So, when looking at the question "Can OES be used to secure POJOs?" we need to looks at both parts of the model - PEP and PDP.
On the PDP side, OES is sufficiently flexible to perform the task. The OES resource model allows for a hierarchal names. This maps nicely to Java class names:
Using this model, you could write policies to block access to packages or classes - sorta useful. But probably not the main case. What about methods? There are really two choices here. The first is mapping the method invocation to the action.
The second is going with a generic action and putting the action as the lead note of the resource:
The latter makes it easier to write policies for "all actions on an object".
Now, what about access control at the instance level? I want to write a policy that says that 'Joe can get the balance of the customer if the customer is in state="MA"'
grant (//priv//invoke, //resource/com/foo/Customer/getBalance, //user/foo/Joe) if state="MA"
Makes sense, but how does OES get the state of the customer object?
OES has the ability to pass information from the PEP to the PDP. This includes Java objects. Either the PEP could use Java reflection to pass the attributes or the PEP could pass the instance (assuming its serializable) and OES could use attribute retrievers to get the values from the instance.
In a previous post, I discussed customers' desire for PEPs (Policy Enforcement Points). So, how would you go wire this in?
It depends on what container, if any, you are using. With no container, you need to look at AOP to insert these calls pre-method. In spring, you could do this with ACEGI + OES. If you are willing to make some small code changes, maybe look at securing the classes with custom java Permissions.
In my experience, I haven't seen a need for securing all POJOs. If this is the case, then use Java Security and custom permissions. What I have seen is the need to secure a small number of very sensitive classes. In this case, look at what the container provides, or possibly modifying the class to explicitly call to OES.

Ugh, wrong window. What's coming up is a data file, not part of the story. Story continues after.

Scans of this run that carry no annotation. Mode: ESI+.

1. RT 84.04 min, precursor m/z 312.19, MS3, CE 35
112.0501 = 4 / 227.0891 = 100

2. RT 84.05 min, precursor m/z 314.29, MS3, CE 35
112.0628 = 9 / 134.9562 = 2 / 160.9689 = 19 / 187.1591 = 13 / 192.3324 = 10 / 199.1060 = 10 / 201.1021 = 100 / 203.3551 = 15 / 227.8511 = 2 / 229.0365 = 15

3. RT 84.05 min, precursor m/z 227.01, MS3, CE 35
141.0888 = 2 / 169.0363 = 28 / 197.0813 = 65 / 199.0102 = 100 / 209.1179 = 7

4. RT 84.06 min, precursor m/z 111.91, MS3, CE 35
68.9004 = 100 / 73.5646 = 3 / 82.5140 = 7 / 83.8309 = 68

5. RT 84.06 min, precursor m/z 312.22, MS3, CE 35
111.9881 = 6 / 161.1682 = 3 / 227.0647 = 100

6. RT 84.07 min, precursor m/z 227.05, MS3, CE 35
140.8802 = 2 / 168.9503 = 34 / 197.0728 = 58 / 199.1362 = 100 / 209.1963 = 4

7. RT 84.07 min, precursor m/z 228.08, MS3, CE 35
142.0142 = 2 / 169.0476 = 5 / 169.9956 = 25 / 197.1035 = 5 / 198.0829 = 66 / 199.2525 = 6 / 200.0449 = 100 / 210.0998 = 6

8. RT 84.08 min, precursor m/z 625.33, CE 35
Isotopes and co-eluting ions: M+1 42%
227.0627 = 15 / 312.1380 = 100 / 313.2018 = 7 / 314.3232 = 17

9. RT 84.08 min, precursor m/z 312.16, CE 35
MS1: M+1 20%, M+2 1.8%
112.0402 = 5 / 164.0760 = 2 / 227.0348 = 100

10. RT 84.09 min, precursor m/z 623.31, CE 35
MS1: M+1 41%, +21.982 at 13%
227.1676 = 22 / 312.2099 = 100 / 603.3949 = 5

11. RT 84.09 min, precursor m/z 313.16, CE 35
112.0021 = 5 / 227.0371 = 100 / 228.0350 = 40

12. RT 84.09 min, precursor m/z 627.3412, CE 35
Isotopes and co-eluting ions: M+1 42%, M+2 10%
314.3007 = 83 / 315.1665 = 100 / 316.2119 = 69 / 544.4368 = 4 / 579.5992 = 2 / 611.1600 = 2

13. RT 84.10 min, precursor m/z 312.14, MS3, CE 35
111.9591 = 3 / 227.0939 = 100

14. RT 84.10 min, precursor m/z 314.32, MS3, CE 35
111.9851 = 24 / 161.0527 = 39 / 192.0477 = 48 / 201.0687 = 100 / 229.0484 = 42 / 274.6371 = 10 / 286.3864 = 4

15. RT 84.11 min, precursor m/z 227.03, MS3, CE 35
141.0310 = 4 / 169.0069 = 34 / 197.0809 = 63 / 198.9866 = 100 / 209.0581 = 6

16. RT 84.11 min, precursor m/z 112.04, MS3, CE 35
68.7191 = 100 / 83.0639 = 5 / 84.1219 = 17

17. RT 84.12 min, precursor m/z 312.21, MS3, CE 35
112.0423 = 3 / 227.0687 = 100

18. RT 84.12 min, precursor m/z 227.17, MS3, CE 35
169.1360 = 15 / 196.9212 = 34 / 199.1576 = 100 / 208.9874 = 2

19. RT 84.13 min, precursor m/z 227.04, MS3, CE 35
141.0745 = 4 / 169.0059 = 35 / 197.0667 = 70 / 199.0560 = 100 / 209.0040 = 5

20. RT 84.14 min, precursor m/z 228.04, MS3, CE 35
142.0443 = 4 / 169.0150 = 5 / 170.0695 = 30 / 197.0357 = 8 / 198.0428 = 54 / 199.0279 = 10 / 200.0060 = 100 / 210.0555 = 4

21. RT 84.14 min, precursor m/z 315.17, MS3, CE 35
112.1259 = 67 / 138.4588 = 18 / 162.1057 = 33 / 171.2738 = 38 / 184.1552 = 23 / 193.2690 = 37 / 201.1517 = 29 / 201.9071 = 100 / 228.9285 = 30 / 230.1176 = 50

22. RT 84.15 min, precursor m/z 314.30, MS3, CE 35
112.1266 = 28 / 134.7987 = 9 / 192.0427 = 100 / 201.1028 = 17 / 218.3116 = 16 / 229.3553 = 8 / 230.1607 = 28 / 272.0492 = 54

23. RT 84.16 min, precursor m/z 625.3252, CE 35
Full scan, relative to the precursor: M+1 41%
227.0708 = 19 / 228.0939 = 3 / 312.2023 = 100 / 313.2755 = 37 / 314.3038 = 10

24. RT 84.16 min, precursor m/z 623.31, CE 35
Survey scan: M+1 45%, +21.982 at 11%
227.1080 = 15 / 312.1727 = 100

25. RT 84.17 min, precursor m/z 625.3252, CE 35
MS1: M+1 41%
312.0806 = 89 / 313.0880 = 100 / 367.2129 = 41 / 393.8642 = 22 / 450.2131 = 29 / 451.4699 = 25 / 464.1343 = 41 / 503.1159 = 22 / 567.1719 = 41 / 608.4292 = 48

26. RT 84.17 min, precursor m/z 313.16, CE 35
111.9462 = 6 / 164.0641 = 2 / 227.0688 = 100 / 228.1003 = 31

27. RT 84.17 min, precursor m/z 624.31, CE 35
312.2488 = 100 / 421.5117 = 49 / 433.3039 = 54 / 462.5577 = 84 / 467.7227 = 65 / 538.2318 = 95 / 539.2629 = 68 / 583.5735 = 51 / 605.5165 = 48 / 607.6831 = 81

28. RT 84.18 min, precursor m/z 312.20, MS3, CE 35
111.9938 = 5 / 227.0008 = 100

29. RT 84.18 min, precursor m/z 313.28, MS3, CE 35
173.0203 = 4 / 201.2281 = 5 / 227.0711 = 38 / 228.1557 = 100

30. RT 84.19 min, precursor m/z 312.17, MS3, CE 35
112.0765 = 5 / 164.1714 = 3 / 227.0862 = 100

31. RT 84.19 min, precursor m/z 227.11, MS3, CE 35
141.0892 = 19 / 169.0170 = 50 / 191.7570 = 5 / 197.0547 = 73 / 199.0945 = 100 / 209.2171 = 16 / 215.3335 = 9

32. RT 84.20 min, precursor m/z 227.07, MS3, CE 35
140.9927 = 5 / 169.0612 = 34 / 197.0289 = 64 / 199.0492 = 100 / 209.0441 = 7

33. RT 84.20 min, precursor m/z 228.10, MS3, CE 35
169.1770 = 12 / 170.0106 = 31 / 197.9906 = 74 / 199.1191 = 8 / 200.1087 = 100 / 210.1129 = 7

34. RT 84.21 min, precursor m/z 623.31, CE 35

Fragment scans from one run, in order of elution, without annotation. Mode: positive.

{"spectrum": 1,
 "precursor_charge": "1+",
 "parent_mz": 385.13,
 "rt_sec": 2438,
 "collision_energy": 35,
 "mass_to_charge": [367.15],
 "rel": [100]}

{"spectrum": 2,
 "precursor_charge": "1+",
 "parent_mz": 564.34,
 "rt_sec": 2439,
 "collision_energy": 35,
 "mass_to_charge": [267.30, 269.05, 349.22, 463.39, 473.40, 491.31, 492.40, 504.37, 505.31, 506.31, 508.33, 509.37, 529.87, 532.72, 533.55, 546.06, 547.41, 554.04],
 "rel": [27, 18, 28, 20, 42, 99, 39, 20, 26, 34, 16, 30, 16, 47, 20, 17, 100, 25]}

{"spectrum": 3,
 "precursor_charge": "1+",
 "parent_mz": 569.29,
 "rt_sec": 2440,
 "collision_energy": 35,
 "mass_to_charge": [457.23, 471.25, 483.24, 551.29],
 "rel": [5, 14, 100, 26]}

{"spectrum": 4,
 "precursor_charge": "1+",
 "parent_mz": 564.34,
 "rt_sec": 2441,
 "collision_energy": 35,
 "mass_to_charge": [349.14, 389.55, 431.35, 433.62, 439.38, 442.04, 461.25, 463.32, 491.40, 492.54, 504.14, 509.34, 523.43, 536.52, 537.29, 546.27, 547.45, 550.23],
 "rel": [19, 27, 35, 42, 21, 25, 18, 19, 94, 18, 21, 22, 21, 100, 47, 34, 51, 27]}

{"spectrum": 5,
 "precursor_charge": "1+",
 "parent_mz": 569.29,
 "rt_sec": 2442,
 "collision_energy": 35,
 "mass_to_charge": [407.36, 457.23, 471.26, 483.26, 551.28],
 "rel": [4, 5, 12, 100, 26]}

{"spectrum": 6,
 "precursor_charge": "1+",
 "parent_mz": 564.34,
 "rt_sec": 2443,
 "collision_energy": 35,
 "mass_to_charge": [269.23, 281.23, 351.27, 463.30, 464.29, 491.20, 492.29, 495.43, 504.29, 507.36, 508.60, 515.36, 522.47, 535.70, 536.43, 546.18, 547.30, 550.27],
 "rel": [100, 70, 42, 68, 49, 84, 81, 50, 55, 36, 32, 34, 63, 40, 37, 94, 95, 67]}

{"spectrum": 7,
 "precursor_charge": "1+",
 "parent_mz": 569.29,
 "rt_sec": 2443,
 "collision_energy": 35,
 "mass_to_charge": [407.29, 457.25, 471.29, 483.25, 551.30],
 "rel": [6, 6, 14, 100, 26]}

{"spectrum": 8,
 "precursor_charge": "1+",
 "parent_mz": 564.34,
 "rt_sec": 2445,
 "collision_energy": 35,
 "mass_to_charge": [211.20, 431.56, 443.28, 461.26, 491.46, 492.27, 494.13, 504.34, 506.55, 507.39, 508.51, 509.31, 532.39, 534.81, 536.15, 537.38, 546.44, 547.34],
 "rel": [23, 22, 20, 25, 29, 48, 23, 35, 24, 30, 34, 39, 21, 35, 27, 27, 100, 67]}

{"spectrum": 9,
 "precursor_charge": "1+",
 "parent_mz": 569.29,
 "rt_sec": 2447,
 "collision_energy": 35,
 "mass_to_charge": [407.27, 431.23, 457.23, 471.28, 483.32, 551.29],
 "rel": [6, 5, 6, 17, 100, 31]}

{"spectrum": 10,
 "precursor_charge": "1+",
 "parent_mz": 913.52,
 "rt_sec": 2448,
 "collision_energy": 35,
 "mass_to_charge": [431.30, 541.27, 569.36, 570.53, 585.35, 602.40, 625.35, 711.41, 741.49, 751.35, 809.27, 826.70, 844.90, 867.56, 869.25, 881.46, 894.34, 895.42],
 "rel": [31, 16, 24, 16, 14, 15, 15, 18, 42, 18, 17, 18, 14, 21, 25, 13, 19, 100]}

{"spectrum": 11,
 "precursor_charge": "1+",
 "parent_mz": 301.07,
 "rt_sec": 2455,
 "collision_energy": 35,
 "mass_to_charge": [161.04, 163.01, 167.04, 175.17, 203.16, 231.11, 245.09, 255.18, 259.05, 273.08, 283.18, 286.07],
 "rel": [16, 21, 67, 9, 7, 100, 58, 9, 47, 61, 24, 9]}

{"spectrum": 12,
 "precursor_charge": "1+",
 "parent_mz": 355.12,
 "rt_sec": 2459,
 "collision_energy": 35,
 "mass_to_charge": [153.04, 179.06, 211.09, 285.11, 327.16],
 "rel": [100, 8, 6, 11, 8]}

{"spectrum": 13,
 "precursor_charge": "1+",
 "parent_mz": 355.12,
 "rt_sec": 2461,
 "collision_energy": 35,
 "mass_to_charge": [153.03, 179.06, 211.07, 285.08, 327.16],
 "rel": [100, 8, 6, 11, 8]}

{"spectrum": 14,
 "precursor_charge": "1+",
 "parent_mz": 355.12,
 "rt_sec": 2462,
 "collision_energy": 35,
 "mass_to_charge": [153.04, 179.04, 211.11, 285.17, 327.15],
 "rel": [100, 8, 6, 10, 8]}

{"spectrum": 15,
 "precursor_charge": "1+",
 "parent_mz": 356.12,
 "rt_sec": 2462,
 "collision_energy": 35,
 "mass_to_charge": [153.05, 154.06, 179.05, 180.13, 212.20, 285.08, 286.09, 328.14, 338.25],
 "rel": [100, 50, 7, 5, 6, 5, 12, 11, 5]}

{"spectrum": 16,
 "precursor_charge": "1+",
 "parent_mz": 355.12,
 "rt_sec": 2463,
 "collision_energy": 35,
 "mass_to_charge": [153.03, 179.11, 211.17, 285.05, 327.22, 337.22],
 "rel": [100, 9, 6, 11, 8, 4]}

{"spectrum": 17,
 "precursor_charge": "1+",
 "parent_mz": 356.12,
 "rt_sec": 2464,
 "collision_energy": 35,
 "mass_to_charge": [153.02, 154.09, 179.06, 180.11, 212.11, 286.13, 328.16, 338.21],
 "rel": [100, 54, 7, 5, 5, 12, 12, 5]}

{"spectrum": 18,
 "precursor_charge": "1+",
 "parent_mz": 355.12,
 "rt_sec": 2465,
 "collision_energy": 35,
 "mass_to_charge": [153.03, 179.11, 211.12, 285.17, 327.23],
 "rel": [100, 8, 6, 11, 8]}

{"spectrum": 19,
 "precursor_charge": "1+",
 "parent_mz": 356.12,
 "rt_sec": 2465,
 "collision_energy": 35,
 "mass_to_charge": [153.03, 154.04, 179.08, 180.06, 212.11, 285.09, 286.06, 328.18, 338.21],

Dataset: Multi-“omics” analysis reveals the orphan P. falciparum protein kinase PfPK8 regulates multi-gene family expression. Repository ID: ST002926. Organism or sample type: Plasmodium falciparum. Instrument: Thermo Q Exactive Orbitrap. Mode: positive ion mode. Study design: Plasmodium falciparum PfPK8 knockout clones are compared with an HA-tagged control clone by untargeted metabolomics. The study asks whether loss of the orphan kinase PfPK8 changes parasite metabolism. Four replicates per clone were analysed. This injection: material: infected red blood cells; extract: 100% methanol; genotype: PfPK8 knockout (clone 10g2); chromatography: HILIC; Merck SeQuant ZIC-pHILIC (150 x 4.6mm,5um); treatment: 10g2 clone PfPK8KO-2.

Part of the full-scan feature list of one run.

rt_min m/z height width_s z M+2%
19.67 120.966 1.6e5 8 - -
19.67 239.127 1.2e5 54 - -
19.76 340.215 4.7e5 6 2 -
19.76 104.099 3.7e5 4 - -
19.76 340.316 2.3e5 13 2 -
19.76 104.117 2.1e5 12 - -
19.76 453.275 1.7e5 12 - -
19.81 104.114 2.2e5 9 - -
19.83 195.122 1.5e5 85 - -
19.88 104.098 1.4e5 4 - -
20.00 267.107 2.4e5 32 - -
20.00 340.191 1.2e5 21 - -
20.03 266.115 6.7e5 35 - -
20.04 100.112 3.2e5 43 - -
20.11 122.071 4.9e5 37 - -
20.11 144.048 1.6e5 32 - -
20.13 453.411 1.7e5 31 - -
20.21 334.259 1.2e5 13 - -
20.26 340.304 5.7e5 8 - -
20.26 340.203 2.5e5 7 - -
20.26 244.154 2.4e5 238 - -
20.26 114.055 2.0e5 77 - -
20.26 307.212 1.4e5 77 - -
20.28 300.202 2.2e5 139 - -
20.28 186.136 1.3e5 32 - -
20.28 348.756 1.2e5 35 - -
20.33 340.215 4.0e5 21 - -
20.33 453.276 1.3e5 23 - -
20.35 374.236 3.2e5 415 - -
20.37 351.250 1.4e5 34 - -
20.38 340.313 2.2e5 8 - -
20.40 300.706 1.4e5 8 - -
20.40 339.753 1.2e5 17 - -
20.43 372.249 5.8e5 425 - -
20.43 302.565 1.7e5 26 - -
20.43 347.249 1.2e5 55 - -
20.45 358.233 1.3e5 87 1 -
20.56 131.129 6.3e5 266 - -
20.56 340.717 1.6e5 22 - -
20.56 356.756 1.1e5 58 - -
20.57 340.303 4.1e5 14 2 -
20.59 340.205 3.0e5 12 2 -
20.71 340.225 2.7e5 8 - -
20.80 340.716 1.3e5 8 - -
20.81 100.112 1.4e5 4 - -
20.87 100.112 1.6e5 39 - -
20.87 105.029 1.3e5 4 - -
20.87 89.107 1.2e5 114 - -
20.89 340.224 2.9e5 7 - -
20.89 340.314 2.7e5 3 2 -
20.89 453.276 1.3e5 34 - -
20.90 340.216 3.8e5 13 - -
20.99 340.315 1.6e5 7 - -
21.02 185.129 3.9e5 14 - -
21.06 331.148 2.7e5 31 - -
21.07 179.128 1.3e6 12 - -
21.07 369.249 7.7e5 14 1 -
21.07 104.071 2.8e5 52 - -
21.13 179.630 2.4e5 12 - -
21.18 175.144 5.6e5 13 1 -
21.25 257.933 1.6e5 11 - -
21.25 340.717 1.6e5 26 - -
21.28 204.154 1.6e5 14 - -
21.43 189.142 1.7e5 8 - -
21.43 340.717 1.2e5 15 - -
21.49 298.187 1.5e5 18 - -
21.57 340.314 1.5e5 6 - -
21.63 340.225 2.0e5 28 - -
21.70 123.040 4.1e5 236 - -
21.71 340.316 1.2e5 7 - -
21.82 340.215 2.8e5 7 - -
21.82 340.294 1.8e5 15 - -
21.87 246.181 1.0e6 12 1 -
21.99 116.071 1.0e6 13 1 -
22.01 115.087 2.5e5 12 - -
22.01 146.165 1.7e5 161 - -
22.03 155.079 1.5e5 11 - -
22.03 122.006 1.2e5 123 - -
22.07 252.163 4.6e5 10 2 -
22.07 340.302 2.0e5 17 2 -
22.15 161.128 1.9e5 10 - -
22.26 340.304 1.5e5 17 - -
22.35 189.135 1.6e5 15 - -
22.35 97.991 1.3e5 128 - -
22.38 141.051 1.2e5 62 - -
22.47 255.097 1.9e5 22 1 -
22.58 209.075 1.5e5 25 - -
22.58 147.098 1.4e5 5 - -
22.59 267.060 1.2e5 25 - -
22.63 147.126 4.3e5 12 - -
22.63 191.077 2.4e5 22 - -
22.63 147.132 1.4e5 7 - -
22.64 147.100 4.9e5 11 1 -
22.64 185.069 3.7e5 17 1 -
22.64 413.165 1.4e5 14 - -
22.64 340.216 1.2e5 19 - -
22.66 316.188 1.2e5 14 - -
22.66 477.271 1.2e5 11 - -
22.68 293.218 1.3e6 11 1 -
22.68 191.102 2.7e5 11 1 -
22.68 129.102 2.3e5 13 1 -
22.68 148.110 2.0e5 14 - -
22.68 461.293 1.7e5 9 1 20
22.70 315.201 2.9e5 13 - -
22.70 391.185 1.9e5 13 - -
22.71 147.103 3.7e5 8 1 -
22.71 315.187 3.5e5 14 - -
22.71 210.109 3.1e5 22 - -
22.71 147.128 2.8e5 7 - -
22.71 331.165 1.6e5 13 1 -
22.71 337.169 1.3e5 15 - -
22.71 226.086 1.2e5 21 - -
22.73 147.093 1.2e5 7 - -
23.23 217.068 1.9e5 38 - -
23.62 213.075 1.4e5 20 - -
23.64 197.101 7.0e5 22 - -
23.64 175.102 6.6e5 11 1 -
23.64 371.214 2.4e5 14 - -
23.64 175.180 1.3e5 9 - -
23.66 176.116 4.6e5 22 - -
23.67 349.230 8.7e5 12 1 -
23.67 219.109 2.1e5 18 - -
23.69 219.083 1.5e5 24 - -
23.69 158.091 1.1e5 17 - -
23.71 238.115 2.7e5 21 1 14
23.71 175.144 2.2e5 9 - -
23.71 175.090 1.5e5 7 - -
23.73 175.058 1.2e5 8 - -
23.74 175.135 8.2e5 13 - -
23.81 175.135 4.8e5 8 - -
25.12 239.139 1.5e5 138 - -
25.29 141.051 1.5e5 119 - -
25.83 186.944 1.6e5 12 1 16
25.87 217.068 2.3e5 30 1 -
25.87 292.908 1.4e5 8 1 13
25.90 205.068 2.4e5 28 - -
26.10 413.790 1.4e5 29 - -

Monday, May 18, 2009
The new version of the Oracle Enterprise Single Sign-on Suite version 10.1.4.1.0 is officially released and is posted to OTN for download. Check it out.
Product Download on OTN : http://download.oracle.com/otn/nt/ias/101401/as_windows_x86_esso-suite-multi-language-101410.zip
Docs for 10.1.4.1.0 : http://download.oracle.com/docs/cd/E12472_01/index.htm
Here are some of the new features in this release that is worth exploring
- New ESSO-LM User Interface
- Updated Change Password User Interface
- Administrative Improvements
- Notification Service
- Do not Add Predefined Templates to Bulk-Add by Default
- Avoid Sending Admin Overrides for Certain Registry Keys
- Domain Password Validation for Credential Sharing Groups
- Infrastructure to Support Reporting Server
- Authentication Enhancements
- New Windows Logon v2 Installer Options
- Network Provider Support for Windows XP and 2000
- Share Authenticator Credentials with Synchronizer
- LDAP v1 Logon Method now supports multiple Active Directory domains.
- Newly Supported Systems
- PuTTY v0.60
- Newhart Systems BLUES 2000
- Jolly Giant QWS3270 PLUS v4.4
- Mozilla Firefox 3.0
- Siemens DirX Directory v8
- IBM Lotus Notes 8.0.1
Tuesday, May 5, 2009
Thursday, February 19, 2009